Quantcast
Home » News
Home » News

Utah fifth-best state at blowing lots of cash

Published November 24, 2014 1:23 pm
This is an archived article that was published on sltrib.com in 2014, and information in the article may be outdated. It is provided only for personal research purposes and may not be reprinted.

As Black Friday nears and that credit card is itching to be used, it may be a good time to take a step back and look at the big economic picture.

Consumer spending is set to increase by 43 percent from 2010 to 2020, from $28 trillion to $40 trillion, according to consulting firm A.T. Kearney. And despite lessons we thought we learned from the Great Recession, consumer debt is at $11.63 trillion as of June 30, higher than it was at that time three years ago, according to the Federal Reserve Bank of New York.

WalletHub has assessed which states have the biggest spenders, and Utah has come in fifth. The Beehive State spends the third-most on housing and utlities, fourth-most on all other consumption and has the fourth-most cars. That, of course, would help explain why Utahns carry the second-most auto and credit card debt.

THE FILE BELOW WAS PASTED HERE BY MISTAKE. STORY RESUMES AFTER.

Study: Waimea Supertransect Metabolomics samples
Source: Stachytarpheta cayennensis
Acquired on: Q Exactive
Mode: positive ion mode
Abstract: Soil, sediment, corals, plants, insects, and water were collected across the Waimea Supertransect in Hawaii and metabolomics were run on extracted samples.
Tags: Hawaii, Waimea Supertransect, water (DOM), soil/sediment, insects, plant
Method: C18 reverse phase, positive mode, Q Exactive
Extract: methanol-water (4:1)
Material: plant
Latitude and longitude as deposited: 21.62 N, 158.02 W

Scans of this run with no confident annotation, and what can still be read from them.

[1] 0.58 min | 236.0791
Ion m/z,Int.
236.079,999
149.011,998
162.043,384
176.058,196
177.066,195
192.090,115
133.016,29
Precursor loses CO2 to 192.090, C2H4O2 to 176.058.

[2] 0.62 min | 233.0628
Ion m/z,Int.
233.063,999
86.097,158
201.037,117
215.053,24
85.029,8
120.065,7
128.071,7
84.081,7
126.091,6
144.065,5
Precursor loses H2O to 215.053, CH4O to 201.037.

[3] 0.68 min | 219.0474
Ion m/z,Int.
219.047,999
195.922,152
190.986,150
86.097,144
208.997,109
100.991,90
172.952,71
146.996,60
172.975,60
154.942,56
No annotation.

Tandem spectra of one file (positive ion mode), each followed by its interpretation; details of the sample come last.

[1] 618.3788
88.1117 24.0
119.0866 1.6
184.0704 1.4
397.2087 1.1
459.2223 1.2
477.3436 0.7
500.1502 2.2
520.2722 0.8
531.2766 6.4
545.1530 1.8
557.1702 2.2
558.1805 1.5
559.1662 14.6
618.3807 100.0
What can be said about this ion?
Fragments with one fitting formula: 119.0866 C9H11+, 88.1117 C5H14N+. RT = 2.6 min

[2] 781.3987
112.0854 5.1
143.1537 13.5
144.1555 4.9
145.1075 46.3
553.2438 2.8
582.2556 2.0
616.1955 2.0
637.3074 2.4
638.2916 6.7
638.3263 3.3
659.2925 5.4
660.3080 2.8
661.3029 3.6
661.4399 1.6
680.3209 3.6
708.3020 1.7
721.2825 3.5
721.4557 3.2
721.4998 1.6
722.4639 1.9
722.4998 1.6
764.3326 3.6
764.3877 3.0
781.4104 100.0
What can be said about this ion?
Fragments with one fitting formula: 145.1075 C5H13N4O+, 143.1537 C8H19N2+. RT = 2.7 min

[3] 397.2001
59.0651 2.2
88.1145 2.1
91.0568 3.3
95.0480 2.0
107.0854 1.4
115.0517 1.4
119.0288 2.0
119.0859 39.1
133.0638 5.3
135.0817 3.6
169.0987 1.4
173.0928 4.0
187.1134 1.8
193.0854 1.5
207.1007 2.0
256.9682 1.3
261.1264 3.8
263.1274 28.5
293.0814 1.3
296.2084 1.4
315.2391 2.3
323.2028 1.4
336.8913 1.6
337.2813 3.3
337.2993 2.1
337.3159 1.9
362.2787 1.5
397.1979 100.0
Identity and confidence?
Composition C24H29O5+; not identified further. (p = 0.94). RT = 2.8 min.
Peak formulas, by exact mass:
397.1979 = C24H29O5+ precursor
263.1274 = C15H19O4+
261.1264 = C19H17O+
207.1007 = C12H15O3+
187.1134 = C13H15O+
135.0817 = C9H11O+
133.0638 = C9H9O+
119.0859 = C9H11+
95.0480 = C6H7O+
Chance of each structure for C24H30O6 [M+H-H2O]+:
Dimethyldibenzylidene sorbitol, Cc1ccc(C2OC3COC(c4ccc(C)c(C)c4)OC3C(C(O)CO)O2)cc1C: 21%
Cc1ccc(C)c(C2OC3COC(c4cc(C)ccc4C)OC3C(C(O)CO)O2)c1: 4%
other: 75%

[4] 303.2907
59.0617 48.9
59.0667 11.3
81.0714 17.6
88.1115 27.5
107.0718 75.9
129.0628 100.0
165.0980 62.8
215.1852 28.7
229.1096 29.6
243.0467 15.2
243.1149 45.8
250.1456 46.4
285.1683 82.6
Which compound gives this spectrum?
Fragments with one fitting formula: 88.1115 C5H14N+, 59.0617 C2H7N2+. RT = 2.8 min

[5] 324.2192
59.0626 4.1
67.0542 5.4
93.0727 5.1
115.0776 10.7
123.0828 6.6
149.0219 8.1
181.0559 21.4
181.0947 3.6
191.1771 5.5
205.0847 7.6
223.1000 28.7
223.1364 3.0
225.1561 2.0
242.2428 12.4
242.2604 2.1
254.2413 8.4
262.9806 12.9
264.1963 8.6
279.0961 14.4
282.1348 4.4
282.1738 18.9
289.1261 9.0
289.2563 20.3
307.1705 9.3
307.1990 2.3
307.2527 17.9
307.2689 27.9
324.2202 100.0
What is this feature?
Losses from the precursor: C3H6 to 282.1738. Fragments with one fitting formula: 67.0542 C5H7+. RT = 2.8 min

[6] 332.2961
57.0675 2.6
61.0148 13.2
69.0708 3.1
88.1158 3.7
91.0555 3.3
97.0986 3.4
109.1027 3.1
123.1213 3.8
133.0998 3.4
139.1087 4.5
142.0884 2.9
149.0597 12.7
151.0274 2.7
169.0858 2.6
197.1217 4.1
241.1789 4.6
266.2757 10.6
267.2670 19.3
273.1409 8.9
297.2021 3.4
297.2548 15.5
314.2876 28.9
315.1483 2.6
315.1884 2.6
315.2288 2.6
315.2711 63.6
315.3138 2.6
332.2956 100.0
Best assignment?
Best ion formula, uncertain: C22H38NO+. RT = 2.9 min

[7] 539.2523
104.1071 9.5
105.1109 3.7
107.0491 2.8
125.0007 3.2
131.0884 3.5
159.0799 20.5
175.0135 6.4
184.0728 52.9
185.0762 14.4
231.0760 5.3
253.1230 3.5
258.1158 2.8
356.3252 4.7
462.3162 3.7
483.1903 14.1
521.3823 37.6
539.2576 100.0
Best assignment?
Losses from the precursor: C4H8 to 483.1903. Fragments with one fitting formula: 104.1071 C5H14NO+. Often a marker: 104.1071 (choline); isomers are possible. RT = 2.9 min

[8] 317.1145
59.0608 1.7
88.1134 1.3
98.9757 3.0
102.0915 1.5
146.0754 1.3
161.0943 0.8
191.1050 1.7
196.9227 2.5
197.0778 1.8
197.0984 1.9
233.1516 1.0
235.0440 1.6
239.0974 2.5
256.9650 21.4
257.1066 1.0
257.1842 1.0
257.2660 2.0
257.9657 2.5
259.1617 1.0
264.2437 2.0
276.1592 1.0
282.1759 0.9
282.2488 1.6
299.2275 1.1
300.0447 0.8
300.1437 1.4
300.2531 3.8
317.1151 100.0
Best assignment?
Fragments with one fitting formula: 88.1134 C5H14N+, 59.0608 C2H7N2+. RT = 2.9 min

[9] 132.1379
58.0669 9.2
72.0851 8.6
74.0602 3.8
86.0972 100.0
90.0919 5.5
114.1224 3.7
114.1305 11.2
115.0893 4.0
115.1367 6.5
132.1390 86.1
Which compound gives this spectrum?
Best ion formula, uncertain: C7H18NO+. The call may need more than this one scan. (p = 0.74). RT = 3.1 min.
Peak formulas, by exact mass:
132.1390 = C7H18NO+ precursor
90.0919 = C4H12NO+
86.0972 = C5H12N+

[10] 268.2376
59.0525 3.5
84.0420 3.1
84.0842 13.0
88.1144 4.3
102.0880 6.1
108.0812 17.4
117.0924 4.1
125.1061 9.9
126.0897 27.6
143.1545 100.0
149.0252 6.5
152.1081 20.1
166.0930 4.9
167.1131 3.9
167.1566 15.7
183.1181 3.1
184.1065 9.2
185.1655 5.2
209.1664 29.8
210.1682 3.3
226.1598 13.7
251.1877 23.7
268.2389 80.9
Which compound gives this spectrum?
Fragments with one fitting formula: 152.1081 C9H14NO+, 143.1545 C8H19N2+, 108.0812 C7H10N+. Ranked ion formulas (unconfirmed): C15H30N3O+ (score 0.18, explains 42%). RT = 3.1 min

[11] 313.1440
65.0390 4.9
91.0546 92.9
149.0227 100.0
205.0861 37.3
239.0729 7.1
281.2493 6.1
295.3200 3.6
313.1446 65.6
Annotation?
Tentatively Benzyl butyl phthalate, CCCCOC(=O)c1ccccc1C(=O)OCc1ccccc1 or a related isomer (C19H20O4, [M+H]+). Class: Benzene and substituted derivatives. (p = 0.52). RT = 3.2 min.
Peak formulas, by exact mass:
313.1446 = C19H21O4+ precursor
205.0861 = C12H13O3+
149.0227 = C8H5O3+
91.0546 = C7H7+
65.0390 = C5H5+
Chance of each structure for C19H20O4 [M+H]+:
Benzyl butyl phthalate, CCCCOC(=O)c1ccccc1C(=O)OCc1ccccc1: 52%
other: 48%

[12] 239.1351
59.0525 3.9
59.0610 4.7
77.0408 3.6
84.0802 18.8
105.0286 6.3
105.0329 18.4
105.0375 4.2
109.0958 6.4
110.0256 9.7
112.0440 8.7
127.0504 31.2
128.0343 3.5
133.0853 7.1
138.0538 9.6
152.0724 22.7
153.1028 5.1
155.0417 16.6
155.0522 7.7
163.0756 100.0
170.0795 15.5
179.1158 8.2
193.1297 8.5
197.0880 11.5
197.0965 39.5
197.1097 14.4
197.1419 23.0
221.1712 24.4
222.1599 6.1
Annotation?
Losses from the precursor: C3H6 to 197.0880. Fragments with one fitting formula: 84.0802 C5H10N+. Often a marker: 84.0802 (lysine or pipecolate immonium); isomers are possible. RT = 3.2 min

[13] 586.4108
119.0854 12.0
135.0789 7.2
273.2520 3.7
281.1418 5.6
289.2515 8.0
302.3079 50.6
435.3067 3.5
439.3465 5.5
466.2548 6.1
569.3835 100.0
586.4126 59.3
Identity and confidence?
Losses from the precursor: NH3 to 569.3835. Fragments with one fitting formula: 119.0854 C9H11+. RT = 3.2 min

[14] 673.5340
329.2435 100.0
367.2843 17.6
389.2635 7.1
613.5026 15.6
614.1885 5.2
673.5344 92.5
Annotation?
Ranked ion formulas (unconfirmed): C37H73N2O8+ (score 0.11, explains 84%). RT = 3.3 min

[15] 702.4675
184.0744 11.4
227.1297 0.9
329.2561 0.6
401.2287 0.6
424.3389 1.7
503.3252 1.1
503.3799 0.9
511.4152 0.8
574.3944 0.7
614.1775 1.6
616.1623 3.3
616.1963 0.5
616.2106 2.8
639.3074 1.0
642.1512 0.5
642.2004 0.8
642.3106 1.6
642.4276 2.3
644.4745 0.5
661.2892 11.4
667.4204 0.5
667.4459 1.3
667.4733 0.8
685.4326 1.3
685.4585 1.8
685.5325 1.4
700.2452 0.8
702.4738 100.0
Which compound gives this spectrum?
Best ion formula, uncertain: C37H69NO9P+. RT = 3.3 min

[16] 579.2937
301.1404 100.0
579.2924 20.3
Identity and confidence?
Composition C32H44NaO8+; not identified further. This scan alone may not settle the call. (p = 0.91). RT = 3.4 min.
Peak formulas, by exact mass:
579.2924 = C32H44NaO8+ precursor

Here is how Utah fared overall:

Spending in Utah (1=Biggest; 25=Avg.)

14th • Personal Expenditure on Food & Beverages

20th • Personal Expenditure on Gasoline & Other Energy Goods

3rd • Personal Expenditure on Housing & Utilities

4th • Personal Expenditure on All Other Consumption

4th • Number of Cars per Household

2nd • Auto & Credit Card Debt

26th • Percent of the Population Spending More than They Make

2nd • Annual Consumer Savings Account Averages

11th • Average Home Square Footage

Here are the biggest and smallest spenders in the country:

smcfarland@sltrib.com

Twitter: @sheena5427

 

 

 

USER COMMENTS
Reader comments on sltrib.com are the opinions of the writer, not The Salt Lake Tribune. We will delete comments containing obscenities, personal attacks and inappropriate or offensive remarks. Flagrant or repeat violators will be banned. If you see an objectionable comment, please alert us by clicking the arrow on the upper right side of the comment and selecting "Flag comment as inappropriate". If you've recently registered with Disqus or aren't seeing your comments immediately, you may need to verify your email address. To do so, visit disqus.com/account.
See more about comments here.
comments powered by Disqus